How to Sell an App for a Profitable Exit

Max Lapit Updated on September 7, 2023

How to Sell an App for a Profitable Exit

Developing applications has become a great business venture, but did you know there is also a hungry market of buyers looking to acquire profitable apps?

Entrepreneurs and investors have over $1 billion stored with us so they can quickly purchase online assets like an app. This means that now more than ever, it’s an exciting time to sell an app business.

Before we get into how to sell an app and the best ways to maximize an exit, we should clarify what we mean by an app. Some of the most popular forms of apps include:

  • iOS app
  • Android app
  • Shopify app
  • WordPress plugin
  • Salesforce app
  • Facebook app

This is just a taste of the main platforms, and we’ve sold apps from all of them on our marketplace. You might be worried that your app is too niche, and there won’t be buyers out there; however, this is not the case. If your app is profitable, then buyers will be interested in it. Our recent sale of a Salesforce app for $73,326 in just four days exemplifies that point.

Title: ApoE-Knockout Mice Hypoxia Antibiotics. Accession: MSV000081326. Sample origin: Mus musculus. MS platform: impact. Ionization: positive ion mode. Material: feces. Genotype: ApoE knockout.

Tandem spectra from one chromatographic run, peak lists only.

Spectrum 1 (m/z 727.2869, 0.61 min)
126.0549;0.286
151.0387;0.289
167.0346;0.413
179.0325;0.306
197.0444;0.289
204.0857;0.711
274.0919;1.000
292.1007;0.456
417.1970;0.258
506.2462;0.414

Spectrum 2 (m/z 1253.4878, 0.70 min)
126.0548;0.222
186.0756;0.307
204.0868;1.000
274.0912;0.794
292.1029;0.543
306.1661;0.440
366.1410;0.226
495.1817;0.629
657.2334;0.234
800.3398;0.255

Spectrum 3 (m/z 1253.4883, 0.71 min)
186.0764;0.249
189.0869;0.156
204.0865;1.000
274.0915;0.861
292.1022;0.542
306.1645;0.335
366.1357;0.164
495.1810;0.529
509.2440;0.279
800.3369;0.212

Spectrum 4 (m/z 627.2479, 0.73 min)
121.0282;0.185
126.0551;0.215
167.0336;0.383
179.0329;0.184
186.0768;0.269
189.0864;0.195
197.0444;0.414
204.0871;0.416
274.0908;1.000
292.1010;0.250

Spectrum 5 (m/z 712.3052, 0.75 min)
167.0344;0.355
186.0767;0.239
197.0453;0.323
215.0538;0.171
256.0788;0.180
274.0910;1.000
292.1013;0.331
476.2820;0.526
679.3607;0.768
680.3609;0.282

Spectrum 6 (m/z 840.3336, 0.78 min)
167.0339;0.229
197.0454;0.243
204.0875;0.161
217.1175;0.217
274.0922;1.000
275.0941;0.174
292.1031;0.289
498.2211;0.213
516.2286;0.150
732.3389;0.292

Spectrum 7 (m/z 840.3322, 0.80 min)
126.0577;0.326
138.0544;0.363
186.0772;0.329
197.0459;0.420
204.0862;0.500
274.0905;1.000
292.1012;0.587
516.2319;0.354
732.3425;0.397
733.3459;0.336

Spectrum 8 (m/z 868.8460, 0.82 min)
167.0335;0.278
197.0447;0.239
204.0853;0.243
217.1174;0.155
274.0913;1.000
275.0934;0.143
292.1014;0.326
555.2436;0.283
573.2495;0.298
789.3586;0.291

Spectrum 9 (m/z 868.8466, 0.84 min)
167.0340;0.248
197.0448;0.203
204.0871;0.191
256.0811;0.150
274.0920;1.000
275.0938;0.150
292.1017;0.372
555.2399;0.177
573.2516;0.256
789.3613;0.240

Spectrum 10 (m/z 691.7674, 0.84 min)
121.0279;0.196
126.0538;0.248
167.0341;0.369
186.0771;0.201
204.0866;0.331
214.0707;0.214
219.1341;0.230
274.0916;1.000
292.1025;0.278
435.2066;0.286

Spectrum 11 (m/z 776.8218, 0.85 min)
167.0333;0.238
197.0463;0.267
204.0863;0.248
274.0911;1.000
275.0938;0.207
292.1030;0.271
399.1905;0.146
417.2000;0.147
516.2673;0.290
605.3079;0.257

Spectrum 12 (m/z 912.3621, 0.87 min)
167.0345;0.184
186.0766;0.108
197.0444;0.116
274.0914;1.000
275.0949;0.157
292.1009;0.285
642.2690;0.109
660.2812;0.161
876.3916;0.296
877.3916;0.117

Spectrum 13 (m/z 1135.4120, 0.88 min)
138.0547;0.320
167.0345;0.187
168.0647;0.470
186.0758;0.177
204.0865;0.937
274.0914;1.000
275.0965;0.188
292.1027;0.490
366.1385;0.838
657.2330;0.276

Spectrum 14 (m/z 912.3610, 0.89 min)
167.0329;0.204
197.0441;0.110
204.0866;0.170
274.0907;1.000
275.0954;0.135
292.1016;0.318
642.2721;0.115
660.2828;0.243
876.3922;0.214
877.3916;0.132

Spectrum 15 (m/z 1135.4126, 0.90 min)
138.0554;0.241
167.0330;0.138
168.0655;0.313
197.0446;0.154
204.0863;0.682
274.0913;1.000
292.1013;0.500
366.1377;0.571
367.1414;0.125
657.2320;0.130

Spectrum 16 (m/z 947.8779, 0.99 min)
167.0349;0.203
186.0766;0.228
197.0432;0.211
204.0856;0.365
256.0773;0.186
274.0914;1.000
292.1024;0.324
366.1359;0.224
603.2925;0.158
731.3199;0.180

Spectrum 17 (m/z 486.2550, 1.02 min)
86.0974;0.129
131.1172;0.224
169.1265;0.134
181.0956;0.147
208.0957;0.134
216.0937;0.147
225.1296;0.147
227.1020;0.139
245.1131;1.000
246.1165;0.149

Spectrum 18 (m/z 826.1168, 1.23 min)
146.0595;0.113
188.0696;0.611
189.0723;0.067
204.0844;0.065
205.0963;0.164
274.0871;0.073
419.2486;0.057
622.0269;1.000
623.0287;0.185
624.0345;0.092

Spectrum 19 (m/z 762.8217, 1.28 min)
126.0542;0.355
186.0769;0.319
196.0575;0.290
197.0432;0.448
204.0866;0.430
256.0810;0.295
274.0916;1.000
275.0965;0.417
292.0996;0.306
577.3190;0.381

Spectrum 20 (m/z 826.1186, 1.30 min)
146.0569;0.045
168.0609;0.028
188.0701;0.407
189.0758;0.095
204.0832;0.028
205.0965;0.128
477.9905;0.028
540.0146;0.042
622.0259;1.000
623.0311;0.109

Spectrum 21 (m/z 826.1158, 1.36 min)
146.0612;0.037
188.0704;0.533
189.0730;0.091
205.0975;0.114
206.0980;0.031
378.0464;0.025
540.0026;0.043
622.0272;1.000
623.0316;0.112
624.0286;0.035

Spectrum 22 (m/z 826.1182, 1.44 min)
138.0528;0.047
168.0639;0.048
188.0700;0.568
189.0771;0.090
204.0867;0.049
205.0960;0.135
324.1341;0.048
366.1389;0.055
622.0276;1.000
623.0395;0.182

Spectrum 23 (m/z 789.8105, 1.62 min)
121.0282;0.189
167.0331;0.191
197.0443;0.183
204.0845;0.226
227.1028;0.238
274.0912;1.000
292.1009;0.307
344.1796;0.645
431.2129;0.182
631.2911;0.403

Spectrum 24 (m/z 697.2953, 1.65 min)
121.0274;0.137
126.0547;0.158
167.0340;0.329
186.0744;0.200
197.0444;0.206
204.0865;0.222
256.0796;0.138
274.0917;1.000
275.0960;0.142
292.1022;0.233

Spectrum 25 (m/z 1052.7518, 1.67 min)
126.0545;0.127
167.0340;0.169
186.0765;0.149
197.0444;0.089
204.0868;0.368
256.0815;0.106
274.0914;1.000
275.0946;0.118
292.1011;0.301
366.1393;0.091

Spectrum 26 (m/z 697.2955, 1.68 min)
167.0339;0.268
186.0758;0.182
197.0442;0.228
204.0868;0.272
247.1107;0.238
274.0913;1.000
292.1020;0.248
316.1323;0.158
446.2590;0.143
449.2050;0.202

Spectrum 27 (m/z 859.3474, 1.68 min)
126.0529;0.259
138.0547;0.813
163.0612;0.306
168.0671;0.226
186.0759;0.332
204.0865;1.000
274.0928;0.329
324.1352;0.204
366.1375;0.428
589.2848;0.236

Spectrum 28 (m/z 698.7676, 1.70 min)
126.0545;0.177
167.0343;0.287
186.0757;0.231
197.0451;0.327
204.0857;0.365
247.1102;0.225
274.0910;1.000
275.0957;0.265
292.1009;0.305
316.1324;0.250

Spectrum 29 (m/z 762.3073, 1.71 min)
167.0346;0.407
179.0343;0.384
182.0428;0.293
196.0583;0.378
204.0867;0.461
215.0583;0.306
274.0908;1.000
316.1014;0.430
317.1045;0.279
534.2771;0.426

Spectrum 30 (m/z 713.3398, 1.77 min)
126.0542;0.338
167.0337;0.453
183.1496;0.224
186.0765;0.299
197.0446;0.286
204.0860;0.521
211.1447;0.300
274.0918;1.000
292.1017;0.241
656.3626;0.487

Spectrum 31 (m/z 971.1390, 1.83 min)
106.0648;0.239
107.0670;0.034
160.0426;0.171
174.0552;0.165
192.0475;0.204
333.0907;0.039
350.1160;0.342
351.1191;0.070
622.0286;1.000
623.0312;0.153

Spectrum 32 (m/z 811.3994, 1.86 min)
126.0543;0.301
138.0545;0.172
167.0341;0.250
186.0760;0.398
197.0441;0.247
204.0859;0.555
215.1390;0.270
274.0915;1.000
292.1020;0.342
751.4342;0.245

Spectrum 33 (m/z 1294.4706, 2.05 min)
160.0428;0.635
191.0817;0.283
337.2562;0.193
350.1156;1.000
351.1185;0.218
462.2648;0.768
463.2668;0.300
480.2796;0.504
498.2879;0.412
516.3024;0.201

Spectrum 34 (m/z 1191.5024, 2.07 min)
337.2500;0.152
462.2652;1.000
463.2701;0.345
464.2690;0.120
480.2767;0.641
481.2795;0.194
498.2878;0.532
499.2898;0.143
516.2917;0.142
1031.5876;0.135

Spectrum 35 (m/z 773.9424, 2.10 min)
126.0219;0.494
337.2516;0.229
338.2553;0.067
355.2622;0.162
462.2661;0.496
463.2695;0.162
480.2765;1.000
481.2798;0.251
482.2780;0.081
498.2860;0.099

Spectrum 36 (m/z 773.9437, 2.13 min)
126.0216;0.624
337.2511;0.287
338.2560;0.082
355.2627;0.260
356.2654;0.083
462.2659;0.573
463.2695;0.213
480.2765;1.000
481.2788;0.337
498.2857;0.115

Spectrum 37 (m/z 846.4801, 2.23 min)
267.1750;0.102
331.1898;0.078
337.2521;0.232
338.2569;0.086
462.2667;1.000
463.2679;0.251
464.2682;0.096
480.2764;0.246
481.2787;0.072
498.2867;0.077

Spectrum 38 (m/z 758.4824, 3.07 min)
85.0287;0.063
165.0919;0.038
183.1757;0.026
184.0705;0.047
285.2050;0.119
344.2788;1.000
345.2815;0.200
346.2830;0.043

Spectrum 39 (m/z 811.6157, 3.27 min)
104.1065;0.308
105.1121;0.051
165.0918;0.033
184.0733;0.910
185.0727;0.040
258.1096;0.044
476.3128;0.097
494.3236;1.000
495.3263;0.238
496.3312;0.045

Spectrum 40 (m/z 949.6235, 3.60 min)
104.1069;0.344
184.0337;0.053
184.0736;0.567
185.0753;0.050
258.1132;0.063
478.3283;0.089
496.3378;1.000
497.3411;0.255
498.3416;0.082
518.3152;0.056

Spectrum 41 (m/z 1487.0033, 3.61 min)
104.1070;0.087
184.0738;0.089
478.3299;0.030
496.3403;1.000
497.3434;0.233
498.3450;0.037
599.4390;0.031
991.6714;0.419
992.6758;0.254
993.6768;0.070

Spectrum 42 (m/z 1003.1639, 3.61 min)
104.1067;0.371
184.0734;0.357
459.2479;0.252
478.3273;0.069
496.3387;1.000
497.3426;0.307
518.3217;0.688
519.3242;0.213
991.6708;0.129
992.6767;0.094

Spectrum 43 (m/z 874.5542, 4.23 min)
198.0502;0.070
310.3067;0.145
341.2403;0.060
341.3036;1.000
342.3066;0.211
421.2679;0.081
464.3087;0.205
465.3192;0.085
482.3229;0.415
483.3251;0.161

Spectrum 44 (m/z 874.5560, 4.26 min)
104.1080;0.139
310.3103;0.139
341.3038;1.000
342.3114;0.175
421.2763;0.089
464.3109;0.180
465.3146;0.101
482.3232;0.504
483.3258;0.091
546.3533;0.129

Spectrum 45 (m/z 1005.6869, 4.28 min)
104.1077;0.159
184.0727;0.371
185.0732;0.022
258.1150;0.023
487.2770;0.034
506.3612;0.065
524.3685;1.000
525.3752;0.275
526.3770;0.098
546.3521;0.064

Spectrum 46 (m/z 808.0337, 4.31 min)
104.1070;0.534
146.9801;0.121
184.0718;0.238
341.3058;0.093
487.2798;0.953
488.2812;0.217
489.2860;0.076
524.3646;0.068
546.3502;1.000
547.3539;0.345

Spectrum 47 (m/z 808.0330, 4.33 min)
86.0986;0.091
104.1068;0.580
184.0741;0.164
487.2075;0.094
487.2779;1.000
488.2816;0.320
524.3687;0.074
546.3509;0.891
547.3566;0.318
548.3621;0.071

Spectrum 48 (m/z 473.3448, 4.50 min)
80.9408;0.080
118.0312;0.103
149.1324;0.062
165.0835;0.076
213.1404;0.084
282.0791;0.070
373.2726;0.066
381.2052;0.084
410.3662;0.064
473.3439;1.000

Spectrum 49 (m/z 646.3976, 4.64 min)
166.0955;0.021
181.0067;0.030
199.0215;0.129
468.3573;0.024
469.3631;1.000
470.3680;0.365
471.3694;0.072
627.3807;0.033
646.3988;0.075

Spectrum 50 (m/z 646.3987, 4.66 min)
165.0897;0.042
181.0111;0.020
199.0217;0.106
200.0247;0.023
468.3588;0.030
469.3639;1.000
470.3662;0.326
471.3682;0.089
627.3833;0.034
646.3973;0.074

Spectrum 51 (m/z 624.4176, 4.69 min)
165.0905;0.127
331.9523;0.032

This raises the questions, who are these “buyers” that are purchasing app businesses? And wouldn’t it be easier to sell directly to the big platforms?

Should You Try to Sell Your App to the “Big Players”?

The idea of selling to the likes of Google is a dream for many app owners, and it’s easy to see why. High-profile acquisitions of apps like Instagram, Uber, and several others have made a big splash in the news.

To get a foot in the door at Google, Facebook, or Apple can be incredibly difficult, however, as they don’t make it easy to contact them. If there was a way of submitting your ideas to these giants, we would provide you with a link. Unfortunately, the best you’re going to be able to do is fill out a “contact us” type of form and hope for a response.

The general consensus is that these big players will reach out to you if they’re interested in purchasing your app, not the other way around. And there is also the risk that by reaching out to them, you’ll be giving them the idea to build something similar. Imagine submitting your app idea and then watching as the same features are released in the next update with no credit to your name, let alone any financial reward.